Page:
When is diesel not viable?

If fuel prices were to equalize, then the diesel car would take nearly 5 years to break even if you drove over 2000 km a month. So if fuel prices were to become equal, a majority of drivers would opt for petrol, despite the petrol car giving lower fuel economy as the additional investment in a diesel would take a long time to breakeven for drivers who drive fewer kilometres a month. At that point, expect the demand to shift back to petrol quite significantly. Also read: No new tax on diesel cars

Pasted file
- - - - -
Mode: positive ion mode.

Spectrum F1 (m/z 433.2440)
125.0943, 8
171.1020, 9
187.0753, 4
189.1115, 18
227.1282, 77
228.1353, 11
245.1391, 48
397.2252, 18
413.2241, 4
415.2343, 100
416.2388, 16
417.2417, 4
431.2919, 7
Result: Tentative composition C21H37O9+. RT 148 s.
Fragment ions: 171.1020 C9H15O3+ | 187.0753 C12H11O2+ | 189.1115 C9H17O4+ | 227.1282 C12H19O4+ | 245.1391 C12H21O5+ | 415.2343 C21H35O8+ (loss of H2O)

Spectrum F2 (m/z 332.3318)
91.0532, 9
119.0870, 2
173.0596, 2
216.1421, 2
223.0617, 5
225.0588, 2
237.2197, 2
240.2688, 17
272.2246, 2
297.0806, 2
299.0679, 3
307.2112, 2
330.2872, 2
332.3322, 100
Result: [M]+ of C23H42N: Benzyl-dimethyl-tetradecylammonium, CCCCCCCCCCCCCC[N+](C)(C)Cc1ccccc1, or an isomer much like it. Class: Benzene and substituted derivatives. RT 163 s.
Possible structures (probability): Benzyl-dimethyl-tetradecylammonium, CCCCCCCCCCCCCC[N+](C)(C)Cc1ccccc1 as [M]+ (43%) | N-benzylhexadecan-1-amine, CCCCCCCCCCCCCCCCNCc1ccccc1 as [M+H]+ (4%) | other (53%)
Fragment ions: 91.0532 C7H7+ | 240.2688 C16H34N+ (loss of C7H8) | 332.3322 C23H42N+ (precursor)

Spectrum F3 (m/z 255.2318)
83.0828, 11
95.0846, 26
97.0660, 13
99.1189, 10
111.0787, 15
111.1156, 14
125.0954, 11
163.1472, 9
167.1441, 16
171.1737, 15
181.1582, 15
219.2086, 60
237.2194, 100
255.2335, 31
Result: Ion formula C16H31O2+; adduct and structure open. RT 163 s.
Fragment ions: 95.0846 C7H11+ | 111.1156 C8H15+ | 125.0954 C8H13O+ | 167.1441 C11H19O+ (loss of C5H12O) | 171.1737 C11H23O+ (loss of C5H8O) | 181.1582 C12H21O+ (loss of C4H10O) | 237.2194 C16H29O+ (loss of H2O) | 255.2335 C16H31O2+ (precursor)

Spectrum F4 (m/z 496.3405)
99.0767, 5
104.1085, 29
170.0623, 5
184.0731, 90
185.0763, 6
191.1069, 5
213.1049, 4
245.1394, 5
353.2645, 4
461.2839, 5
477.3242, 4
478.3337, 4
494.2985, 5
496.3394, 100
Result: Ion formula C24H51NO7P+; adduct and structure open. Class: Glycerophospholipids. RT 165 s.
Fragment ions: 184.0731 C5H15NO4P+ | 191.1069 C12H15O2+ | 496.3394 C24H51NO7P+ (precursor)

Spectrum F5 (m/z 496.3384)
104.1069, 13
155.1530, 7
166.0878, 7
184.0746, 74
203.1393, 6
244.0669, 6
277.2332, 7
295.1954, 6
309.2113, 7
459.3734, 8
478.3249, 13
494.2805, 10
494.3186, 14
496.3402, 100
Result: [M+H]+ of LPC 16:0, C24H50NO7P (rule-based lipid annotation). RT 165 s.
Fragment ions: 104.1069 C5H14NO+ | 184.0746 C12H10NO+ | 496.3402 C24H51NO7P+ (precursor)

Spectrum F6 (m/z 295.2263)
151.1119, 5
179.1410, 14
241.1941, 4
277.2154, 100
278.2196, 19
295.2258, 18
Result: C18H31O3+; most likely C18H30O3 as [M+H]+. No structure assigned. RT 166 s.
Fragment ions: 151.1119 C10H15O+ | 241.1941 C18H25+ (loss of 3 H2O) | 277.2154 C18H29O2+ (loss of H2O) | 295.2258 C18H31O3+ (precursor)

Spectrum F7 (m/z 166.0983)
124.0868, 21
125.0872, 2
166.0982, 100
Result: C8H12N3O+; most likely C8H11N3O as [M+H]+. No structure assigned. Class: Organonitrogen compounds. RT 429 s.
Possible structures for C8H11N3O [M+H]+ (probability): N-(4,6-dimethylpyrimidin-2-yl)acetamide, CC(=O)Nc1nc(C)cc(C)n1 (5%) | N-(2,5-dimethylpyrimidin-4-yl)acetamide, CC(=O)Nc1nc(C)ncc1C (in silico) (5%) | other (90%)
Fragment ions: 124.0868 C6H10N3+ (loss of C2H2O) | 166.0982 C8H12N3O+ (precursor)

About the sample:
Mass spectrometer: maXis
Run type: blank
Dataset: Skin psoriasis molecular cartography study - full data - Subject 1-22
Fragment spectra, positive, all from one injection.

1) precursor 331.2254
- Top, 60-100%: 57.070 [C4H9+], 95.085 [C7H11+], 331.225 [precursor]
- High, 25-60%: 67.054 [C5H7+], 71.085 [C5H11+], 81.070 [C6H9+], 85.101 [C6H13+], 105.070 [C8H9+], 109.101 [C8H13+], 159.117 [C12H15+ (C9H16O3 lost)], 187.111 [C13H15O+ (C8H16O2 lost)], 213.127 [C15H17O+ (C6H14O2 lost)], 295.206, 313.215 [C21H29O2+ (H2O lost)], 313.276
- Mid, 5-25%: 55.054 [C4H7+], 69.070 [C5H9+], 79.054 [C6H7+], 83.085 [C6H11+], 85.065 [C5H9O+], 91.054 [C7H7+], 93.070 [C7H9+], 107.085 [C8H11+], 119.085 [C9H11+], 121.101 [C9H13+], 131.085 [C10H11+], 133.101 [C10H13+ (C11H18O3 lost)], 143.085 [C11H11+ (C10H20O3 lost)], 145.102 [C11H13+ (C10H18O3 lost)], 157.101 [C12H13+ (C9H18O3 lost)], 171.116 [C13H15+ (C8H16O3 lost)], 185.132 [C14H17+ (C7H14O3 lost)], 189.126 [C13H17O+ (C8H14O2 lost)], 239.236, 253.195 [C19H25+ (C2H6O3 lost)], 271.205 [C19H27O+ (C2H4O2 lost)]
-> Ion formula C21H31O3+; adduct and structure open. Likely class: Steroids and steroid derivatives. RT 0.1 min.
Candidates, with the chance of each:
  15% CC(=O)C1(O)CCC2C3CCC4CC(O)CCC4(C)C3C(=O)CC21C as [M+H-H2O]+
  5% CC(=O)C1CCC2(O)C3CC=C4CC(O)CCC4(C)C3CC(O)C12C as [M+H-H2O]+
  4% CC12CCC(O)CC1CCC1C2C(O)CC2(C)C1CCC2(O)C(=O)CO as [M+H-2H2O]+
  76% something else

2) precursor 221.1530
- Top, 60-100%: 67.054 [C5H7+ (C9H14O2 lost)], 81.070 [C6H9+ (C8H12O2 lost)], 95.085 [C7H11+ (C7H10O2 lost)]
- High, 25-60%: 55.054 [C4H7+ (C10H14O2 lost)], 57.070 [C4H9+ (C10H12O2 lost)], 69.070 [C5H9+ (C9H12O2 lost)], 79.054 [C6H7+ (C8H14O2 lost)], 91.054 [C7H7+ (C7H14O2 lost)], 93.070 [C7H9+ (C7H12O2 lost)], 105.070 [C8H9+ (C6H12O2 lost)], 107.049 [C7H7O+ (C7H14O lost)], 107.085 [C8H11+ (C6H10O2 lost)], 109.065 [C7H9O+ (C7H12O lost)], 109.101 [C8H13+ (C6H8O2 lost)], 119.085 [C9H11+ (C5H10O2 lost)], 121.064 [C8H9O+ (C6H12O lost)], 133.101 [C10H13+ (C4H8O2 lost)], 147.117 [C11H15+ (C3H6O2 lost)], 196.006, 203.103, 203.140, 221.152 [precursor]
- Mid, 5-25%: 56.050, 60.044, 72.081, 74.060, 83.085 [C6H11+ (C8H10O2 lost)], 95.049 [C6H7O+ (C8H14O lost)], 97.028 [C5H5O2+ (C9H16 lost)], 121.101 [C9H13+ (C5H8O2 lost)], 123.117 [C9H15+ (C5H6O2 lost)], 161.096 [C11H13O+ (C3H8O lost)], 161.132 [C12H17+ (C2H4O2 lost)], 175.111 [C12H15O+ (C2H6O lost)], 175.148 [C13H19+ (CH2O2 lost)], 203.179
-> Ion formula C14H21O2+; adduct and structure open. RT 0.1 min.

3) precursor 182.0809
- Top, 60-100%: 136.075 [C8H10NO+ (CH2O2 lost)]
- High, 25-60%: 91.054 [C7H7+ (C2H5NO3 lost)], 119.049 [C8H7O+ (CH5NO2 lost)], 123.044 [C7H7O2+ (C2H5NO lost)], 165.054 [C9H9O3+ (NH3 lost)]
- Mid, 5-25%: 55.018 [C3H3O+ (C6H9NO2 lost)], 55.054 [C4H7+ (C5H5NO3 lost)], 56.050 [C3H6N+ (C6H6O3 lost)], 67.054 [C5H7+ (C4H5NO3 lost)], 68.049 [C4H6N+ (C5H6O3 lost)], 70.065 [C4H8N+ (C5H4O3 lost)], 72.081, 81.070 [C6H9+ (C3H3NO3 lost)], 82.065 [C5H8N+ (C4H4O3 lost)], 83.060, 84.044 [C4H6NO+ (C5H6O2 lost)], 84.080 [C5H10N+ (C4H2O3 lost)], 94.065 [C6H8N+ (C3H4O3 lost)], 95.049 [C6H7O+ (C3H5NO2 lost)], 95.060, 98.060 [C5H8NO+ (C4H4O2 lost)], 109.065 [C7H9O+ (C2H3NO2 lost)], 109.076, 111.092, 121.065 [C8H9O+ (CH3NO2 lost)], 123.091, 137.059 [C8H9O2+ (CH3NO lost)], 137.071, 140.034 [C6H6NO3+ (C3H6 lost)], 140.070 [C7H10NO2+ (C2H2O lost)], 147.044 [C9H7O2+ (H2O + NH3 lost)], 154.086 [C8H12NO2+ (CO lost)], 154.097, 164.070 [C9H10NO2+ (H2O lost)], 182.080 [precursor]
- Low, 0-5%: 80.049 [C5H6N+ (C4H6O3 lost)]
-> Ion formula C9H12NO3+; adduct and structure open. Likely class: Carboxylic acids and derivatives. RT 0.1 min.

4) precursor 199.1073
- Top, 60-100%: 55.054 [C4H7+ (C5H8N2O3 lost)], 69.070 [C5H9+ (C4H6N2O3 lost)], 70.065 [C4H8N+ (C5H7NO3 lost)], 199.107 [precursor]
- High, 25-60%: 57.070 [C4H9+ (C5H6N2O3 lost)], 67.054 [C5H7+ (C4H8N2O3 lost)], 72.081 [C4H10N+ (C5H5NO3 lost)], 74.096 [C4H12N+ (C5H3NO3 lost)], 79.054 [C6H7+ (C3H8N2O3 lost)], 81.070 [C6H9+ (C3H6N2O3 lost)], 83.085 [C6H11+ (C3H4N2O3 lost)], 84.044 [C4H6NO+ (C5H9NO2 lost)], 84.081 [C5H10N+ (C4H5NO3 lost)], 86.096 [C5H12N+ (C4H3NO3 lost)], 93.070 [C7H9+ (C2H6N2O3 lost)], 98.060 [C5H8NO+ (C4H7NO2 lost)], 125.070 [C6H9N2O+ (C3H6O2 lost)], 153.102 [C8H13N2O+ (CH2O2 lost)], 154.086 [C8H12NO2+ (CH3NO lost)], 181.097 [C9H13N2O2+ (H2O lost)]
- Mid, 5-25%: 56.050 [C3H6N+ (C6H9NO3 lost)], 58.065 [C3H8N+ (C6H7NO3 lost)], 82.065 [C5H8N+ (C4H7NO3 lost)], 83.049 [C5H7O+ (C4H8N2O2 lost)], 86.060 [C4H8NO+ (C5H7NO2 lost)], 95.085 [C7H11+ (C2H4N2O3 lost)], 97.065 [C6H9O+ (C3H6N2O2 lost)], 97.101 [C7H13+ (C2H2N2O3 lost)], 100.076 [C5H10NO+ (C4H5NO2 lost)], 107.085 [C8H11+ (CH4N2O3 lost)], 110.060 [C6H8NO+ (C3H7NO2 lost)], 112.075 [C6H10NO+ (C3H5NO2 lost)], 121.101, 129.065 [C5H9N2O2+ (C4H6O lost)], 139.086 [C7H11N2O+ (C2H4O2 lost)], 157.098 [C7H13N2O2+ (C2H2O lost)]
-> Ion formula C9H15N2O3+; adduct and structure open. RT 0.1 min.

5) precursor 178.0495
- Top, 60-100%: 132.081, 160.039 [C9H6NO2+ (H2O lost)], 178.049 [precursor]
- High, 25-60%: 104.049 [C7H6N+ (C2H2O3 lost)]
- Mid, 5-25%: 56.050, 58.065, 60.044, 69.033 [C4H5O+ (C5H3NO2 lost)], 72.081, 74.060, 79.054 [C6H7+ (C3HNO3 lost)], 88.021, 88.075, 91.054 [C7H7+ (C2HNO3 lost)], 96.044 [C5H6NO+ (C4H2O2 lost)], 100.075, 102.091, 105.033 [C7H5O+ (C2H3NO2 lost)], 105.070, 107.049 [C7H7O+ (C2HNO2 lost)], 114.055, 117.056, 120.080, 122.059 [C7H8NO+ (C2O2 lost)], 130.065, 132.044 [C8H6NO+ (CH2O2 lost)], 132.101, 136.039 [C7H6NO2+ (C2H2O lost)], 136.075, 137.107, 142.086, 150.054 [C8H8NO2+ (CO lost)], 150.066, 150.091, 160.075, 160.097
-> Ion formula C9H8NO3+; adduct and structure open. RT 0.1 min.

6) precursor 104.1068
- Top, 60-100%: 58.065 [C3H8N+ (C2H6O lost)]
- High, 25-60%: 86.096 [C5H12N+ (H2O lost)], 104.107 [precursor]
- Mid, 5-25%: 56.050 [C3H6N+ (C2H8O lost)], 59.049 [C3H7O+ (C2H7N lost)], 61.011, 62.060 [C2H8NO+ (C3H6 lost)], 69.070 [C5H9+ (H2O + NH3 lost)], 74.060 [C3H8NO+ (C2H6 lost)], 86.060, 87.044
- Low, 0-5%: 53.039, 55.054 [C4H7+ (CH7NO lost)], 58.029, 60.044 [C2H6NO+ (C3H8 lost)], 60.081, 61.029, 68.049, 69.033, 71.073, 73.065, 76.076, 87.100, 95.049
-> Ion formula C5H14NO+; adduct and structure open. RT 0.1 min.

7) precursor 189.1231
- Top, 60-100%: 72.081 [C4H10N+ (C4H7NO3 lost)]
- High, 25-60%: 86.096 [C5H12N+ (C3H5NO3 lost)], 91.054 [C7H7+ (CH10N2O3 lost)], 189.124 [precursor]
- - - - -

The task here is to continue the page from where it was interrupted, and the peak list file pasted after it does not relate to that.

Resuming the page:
By the end of this year too, the market would see diesel car demand drop slightly in favour of petrol – just do the math before you buy your next car!